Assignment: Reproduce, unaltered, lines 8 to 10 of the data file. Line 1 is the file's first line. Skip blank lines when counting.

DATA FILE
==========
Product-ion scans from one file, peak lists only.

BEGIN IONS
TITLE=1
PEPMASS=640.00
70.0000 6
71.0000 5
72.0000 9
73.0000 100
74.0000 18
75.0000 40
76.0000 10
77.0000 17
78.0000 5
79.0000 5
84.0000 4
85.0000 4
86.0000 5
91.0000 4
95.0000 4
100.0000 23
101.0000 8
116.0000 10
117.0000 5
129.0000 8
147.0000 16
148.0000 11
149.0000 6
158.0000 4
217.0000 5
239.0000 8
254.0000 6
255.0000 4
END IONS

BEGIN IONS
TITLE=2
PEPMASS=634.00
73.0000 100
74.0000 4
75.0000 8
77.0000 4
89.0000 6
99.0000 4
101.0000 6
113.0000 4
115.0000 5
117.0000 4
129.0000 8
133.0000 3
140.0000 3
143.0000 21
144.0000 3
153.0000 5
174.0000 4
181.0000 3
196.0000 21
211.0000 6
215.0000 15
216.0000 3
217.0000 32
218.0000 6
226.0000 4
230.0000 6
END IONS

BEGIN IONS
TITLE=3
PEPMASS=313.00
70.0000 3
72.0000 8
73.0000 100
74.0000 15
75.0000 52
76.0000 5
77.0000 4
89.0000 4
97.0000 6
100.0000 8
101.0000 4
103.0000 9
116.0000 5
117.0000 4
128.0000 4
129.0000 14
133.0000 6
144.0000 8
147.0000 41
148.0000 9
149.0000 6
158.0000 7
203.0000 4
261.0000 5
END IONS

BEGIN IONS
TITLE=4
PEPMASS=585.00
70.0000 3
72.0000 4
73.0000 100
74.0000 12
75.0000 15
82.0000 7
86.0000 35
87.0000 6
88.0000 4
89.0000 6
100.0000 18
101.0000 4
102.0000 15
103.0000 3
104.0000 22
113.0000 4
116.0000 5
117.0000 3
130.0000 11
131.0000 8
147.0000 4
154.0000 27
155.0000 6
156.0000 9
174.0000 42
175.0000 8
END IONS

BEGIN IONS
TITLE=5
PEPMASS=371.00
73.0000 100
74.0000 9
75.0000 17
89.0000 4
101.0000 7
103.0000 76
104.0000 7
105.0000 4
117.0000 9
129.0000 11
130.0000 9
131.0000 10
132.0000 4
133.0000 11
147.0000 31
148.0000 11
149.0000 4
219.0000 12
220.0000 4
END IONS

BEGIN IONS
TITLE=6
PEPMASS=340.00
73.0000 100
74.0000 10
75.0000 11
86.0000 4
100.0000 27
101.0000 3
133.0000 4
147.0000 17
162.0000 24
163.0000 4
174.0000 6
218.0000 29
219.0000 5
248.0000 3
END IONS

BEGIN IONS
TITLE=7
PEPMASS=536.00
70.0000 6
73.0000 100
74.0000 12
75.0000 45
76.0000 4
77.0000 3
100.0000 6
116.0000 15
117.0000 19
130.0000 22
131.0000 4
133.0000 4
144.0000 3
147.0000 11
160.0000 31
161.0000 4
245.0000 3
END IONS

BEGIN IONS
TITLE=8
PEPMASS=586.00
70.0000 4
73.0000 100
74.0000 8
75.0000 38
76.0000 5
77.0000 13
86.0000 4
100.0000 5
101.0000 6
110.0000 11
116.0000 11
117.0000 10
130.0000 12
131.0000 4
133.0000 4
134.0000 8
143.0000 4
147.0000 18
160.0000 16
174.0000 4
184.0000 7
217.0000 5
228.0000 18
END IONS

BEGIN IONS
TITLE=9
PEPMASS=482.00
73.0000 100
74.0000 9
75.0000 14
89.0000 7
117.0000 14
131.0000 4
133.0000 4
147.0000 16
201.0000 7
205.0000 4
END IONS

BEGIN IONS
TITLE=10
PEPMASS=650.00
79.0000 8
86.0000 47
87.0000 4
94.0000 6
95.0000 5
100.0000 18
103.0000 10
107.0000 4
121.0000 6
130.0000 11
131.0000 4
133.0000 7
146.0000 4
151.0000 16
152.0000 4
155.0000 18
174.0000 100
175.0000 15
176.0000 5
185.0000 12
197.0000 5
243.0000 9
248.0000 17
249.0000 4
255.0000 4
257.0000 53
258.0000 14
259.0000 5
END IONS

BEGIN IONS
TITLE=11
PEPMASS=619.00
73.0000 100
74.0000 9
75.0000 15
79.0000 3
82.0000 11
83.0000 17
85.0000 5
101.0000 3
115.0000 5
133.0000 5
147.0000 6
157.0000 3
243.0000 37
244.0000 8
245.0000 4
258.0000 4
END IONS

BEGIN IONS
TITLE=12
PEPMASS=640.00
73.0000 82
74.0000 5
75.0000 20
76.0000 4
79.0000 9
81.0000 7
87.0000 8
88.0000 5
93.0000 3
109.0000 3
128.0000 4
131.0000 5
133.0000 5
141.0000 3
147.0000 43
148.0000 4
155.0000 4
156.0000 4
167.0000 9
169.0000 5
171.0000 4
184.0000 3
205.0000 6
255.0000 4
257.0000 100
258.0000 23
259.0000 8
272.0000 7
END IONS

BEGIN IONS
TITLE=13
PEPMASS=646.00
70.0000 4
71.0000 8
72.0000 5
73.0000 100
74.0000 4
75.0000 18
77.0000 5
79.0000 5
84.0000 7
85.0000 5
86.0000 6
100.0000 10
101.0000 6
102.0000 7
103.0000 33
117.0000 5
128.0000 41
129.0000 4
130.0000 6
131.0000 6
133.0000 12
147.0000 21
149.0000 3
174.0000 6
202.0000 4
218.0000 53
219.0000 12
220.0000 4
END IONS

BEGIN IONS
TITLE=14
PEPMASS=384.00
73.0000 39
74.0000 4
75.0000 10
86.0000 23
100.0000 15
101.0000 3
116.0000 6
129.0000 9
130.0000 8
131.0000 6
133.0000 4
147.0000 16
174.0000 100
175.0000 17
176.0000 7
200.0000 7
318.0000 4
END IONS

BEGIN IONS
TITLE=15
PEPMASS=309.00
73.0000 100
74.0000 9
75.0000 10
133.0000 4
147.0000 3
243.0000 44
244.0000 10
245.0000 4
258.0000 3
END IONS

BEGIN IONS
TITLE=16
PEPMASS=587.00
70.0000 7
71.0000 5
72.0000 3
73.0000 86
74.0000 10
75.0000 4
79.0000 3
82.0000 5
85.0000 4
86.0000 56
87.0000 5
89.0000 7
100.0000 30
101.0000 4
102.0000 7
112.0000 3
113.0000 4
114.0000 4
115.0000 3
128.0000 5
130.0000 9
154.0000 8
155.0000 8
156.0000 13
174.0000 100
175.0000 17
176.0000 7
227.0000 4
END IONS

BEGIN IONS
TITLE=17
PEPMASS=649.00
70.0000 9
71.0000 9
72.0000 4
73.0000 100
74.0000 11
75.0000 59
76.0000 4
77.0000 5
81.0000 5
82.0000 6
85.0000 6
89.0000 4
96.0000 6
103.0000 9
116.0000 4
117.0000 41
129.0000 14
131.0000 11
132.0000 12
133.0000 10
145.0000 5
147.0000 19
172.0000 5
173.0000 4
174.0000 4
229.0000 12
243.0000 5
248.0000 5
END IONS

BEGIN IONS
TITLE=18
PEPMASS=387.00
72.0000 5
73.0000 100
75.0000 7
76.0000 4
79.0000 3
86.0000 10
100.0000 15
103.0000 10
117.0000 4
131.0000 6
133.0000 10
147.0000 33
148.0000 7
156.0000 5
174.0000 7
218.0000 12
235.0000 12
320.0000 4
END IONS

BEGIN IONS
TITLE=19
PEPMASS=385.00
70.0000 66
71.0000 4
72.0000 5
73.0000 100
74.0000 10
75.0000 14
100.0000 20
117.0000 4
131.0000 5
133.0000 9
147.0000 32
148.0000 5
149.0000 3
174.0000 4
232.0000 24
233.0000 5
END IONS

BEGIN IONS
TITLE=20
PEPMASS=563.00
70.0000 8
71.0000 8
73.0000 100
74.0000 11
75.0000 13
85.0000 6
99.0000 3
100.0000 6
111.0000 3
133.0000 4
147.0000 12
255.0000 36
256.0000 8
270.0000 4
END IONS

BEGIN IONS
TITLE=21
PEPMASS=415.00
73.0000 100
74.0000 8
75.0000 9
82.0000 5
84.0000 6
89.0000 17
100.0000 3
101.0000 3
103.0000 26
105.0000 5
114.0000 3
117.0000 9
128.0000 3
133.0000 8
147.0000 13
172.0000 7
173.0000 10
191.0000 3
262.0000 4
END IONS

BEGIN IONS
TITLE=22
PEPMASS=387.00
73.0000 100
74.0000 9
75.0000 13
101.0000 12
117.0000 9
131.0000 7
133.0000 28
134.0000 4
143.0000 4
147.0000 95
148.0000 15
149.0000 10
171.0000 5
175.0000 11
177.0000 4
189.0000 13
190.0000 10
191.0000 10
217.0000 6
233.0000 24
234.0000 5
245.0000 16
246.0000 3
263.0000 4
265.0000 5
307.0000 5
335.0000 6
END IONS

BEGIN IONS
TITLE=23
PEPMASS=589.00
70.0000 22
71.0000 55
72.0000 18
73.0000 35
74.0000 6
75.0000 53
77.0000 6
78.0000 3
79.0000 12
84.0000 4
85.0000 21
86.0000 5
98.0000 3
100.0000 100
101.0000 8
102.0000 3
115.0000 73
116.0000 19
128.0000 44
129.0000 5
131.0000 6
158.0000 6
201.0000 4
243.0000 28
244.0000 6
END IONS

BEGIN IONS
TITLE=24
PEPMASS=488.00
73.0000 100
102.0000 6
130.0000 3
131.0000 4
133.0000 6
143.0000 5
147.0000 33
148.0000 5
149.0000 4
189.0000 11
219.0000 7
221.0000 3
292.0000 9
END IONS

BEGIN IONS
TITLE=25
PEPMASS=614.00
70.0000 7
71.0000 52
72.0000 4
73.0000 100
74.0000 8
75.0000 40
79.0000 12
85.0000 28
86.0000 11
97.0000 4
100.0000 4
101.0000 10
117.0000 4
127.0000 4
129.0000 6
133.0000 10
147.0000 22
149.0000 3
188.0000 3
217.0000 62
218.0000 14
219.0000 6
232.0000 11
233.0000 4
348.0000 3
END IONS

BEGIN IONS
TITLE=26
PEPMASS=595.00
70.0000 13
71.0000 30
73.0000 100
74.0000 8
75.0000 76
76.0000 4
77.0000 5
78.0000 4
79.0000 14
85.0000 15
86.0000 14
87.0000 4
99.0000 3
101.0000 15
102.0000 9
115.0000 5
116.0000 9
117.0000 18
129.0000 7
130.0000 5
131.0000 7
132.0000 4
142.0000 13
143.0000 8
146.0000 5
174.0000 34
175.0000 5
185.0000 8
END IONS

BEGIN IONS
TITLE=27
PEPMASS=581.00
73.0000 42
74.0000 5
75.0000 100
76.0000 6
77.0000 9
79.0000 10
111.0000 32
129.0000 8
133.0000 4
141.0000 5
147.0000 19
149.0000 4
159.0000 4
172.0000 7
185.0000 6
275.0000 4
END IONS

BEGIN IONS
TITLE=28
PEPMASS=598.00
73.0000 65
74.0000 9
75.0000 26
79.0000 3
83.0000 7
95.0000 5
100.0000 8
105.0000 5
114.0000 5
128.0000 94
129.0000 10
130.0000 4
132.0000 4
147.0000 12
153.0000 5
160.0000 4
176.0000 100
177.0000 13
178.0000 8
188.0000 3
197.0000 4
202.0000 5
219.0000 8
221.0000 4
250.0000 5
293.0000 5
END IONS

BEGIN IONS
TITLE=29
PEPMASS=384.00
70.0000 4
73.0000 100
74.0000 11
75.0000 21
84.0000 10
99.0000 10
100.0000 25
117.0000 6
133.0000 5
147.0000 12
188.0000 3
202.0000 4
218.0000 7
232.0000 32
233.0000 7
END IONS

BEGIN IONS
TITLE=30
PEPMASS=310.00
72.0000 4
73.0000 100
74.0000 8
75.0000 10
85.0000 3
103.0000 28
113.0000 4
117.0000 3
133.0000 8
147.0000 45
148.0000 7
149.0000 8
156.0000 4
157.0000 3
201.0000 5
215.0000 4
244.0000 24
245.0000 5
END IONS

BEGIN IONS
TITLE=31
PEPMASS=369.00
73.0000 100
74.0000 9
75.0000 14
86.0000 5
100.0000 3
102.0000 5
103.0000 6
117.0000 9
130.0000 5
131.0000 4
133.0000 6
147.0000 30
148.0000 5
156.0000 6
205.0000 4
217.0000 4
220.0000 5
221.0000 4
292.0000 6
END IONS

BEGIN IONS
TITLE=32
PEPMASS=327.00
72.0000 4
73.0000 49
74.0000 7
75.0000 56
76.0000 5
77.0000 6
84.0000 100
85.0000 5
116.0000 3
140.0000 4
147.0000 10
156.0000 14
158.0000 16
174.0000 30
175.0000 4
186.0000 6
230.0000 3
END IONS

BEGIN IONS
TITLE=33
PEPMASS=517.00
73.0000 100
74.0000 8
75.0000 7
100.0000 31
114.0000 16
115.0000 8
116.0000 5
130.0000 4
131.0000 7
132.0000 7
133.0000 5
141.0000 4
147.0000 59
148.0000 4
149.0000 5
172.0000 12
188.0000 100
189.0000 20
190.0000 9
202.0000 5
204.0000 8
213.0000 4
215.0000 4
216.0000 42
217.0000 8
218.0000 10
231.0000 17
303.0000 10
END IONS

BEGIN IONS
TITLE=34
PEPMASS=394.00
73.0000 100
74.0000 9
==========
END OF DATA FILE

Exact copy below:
73.0000 100
74.0000 18
75.0000 40